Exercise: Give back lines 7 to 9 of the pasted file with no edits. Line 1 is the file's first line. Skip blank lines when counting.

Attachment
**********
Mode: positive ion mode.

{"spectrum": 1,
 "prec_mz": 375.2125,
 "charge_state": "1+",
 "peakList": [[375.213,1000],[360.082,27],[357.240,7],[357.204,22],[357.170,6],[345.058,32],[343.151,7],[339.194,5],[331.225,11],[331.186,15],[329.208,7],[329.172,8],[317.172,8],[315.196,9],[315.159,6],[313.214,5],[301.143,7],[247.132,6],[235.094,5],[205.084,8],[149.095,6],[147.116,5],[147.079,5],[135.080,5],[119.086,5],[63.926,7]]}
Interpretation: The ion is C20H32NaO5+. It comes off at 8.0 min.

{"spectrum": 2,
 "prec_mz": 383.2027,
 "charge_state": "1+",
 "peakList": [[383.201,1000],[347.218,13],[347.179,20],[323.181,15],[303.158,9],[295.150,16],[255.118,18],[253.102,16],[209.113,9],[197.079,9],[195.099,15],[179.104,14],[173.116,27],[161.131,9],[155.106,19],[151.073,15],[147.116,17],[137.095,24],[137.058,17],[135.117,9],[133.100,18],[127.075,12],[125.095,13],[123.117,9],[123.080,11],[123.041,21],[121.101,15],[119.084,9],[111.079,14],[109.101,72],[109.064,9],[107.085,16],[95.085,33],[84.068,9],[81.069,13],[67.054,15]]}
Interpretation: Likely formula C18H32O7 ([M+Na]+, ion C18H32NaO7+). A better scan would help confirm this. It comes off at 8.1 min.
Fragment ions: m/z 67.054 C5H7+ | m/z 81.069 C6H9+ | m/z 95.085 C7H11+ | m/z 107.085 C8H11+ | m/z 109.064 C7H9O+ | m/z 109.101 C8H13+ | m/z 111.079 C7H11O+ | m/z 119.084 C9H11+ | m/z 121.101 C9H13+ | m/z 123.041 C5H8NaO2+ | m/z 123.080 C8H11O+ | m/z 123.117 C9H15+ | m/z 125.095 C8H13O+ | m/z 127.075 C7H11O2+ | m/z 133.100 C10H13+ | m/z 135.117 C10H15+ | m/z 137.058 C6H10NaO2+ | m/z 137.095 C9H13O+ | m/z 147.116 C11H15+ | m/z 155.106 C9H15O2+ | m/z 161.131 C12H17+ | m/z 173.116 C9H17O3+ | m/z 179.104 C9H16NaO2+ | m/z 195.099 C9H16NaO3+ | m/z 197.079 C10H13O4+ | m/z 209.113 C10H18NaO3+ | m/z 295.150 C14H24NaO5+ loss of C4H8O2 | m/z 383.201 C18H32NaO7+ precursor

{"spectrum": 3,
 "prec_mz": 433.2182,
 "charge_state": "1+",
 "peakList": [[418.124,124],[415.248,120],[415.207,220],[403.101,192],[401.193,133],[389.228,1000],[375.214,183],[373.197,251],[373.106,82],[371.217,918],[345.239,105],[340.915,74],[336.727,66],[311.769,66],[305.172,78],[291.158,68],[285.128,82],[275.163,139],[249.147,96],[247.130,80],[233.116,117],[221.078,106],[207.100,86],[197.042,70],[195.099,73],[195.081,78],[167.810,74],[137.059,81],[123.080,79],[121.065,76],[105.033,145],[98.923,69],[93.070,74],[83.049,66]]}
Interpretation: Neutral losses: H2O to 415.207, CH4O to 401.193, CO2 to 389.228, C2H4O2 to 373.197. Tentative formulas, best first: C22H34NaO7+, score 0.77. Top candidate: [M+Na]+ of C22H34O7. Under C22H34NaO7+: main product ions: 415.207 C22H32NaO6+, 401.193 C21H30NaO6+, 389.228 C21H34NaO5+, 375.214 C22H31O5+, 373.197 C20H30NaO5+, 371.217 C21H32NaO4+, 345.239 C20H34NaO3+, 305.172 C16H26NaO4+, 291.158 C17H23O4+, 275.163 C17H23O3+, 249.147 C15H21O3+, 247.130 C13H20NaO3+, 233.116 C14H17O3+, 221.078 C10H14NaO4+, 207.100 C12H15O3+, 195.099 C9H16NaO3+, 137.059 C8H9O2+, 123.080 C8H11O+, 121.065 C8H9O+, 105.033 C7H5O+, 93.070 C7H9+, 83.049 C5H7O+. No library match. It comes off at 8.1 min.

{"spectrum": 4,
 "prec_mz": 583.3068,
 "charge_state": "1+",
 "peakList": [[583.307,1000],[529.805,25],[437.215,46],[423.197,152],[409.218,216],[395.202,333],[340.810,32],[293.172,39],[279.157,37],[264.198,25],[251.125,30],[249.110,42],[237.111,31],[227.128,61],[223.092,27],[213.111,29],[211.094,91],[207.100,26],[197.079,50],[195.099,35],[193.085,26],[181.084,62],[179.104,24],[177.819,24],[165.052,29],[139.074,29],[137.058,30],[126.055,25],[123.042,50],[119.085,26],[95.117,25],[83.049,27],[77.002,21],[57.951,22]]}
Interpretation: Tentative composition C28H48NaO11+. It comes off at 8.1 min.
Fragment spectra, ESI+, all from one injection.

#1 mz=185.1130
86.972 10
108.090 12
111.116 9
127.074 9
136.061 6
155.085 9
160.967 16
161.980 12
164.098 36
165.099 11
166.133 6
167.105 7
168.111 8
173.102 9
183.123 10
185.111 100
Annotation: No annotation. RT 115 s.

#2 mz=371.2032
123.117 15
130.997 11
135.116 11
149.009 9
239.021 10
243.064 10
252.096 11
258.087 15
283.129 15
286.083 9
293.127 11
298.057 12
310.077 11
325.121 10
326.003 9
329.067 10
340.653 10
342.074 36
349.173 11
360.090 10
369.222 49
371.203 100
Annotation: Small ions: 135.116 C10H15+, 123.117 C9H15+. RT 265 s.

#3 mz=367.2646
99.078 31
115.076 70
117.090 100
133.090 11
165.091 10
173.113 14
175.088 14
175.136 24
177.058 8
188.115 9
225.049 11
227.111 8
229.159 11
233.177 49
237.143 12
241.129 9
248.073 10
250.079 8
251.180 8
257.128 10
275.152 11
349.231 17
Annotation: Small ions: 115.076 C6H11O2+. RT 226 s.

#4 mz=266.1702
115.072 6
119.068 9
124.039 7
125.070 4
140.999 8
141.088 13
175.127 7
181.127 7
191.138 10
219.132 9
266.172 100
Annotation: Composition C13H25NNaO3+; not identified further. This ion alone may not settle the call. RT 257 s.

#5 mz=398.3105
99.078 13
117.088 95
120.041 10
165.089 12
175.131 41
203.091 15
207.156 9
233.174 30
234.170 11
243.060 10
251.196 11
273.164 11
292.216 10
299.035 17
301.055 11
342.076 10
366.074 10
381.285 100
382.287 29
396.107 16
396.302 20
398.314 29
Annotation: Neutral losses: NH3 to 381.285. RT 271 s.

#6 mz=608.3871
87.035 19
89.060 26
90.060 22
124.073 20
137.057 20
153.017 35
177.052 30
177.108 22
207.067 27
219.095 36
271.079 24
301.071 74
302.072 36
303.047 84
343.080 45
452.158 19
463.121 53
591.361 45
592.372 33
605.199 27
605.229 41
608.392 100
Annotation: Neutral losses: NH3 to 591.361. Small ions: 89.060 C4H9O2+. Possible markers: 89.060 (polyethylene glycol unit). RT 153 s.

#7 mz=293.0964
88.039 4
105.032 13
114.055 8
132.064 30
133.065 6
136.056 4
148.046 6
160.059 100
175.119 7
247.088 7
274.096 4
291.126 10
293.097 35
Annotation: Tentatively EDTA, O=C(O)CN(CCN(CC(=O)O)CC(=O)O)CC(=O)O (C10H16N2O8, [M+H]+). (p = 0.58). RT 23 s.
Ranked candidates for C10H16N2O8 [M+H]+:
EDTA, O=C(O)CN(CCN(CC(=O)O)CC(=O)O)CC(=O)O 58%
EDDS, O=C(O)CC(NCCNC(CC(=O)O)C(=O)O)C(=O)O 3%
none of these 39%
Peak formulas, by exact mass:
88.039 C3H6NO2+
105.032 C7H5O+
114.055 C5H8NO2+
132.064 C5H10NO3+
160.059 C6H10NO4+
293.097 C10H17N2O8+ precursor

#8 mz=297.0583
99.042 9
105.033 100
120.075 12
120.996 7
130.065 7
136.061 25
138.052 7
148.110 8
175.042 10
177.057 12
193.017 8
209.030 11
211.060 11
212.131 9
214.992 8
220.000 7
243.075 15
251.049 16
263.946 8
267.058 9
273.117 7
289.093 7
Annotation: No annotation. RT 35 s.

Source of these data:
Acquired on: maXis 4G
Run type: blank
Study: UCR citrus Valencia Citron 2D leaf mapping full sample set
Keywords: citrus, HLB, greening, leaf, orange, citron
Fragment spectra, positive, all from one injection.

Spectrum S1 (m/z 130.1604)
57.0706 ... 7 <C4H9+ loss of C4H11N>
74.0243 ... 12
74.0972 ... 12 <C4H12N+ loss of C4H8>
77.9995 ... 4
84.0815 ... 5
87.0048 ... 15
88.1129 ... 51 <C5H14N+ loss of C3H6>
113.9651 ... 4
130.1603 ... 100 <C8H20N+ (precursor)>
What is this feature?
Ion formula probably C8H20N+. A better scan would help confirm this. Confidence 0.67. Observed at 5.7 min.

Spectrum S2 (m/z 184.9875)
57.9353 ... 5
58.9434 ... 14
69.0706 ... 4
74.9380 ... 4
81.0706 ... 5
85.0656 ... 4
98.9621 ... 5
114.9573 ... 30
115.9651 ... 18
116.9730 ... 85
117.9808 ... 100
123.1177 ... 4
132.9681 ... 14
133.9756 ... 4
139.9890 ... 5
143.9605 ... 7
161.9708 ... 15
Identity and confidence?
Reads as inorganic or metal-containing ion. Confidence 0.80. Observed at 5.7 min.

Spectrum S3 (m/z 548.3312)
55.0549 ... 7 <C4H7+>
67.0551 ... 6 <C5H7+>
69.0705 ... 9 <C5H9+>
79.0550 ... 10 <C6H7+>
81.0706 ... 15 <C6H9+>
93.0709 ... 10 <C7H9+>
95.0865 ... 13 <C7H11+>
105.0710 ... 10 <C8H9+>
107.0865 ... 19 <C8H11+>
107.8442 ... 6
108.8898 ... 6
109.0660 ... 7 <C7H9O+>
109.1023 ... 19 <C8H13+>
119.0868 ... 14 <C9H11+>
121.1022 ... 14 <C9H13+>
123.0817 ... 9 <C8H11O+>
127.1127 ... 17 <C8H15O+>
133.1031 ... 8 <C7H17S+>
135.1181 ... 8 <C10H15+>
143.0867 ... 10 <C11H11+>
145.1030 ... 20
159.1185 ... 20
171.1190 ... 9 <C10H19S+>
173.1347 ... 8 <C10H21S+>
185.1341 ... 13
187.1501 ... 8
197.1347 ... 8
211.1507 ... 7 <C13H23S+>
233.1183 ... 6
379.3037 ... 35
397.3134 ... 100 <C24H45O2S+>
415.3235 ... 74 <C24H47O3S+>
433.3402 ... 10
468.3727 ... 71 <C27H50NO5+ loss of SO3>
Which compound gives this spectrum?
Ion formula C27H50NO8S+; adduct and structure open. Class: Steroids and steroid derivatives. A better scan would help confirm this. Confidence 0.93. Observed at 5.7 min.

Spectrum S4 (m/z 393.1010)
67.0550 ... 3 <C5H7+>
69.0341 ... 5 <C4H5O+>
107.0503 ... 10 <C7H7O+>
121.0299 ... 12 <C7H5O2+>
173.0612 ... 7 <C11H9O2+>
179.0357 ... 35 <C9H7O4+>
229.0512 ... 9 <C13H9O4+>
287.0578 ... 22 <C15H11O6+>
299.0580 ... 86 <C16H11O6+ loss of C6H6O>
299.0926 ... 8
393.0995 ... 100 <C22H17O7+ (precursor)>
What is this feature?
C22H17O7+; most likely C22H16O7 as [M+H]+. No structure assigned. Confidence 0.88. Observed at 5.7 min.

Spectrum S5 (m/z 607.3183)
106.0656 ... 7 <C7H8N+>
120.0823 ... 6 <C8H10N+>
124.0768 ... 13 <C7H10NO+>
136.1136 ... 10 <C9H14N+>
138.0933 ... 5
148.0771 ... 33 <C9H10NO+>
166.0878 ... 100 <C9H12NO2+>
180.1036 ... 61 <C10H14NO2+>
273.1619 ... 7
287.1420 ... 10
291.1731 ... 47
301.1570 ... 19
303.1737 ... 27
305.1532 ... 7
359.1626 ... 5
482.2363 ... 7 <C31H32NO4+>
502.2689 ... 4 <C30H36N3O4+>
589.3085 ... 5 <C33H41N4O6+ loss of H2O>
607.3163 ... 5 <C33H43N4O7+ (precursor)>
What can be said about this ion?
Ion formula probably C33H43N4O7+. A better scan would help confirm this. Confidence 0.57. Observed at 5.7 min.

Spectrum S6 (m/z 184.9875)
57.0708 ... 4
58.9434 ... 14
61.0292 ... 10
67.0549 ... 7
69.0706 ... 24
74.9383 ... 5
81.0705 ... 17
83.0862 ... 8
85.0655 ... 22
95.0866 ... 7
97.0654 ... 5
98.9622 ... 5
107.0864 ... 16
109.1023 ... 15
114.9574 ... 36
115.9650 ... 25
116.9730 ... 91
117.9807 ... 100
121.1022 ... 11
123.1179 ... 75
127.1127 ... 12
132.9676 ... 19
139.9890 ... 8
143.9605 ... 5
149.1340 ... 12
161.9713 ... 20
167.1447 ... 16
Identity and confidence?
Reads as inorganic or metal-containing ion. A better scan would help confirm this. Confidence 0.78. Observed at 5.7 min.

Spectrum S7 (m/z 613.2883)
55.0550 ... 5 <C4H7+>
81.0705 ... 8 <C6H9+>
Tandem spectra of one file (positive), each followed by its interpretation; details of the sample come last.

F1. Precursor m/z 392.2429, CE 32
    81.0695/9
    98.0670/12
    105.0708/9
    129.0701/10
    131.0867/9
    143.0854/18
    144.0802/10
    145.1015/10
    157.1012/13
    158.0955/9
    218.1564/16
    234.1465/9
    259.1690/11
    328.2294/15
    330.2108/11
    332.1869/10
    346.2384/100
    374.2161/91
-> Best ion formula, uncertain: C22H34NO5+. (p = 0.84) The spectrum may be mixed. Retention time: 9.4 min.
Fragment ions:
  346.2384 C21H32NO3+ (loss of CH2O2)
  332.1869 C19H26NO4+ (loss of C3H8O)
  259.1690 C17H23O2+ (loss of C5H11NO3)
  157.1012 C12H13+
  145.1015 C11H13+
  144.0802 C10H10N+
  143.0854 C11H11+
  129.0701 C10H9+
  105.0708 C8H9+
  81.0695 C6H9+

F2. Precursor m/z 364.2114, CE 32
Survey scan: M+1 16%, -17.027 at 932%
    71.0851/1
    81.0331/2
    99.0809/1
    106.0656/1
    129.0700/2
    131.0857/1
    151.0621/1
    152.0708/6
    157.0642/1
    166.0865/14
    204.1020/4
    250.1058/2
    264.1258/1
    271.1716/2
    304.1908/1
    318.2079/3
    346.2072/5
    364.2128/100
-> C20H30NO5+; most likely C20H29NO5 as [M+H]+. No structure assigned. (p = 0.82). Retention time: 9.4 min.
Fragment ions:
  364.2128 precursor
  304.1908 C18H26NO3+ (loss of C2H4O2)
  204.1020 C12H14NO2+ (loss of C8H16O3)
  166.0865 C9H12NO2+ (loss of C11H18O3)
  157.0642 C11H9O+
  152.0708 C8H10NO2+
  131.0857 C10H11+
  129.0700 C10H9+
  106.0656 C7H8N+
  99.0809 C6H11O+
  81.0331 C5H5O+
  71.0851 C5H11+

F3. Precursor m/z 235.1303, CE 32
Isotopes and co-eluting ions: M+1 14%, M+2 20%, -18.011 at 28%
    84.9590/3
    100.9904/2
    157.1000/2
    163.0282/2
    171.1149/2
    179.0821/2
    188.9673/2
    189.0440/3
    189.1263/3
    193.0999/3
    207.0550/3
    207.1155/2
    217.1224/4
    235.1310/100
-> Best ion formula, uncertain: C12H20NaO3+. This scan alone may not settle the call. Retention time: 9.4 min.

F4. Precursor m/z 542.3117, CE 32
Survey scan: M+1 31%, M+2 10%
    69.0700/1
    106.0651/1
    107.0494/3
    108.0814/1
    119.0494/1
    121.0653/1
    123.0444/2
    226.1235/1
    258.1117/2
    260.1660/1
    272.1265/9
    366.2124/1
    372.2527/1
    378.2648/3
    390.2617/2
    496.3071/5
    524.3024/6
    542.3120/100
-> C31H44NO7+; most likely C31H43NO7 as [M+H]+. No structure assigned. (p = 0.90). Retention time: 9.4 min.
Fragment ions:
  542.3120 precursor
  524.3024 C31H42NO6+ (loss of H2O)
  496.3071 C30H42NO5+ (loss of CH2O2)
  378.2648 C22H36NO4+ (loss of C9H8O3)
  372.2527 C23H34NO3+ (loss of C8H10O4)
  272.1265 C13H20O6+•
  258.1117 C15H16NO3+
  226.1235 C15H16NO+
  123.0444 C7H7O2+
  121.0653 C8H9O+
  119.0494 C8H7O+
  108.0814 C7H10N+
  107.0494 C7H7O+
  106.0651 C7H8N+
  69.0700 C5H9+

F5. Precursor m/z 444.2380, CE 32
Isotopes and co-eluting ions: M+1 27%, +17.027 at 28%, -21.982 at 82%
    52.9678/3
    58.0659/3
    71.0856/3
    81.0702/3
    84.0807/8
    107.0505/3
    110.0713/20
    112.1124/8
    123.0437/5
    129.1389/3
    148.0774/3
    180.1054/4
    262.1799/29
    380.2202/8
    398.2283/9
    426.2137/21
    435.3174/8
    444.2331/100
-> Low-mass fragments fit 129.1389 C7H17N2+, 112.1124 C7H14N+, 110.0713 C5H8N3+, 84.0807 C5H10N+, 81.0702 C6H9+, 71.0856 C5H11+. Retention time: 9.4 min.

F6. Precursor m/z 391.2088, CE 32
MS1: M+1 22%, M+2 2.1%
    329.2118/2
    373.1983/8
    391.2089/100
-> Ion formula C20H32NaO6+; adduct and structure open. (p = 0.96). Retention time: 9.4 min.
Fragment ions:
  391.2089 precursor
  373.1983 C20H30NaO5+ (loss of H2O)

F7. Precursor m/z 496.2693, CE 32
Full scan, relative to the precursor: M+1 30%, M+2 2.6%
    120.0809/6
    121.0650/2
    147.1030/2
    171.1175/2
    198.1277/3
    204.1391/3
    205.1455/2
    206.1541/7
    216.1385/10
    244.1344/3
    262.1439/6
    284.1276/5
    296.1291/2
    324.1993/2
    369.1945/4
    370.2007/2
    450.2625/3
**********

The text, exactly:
{"spectrum": 2,
 "prec_mz": 383.2027,
 "charge_state": "1+",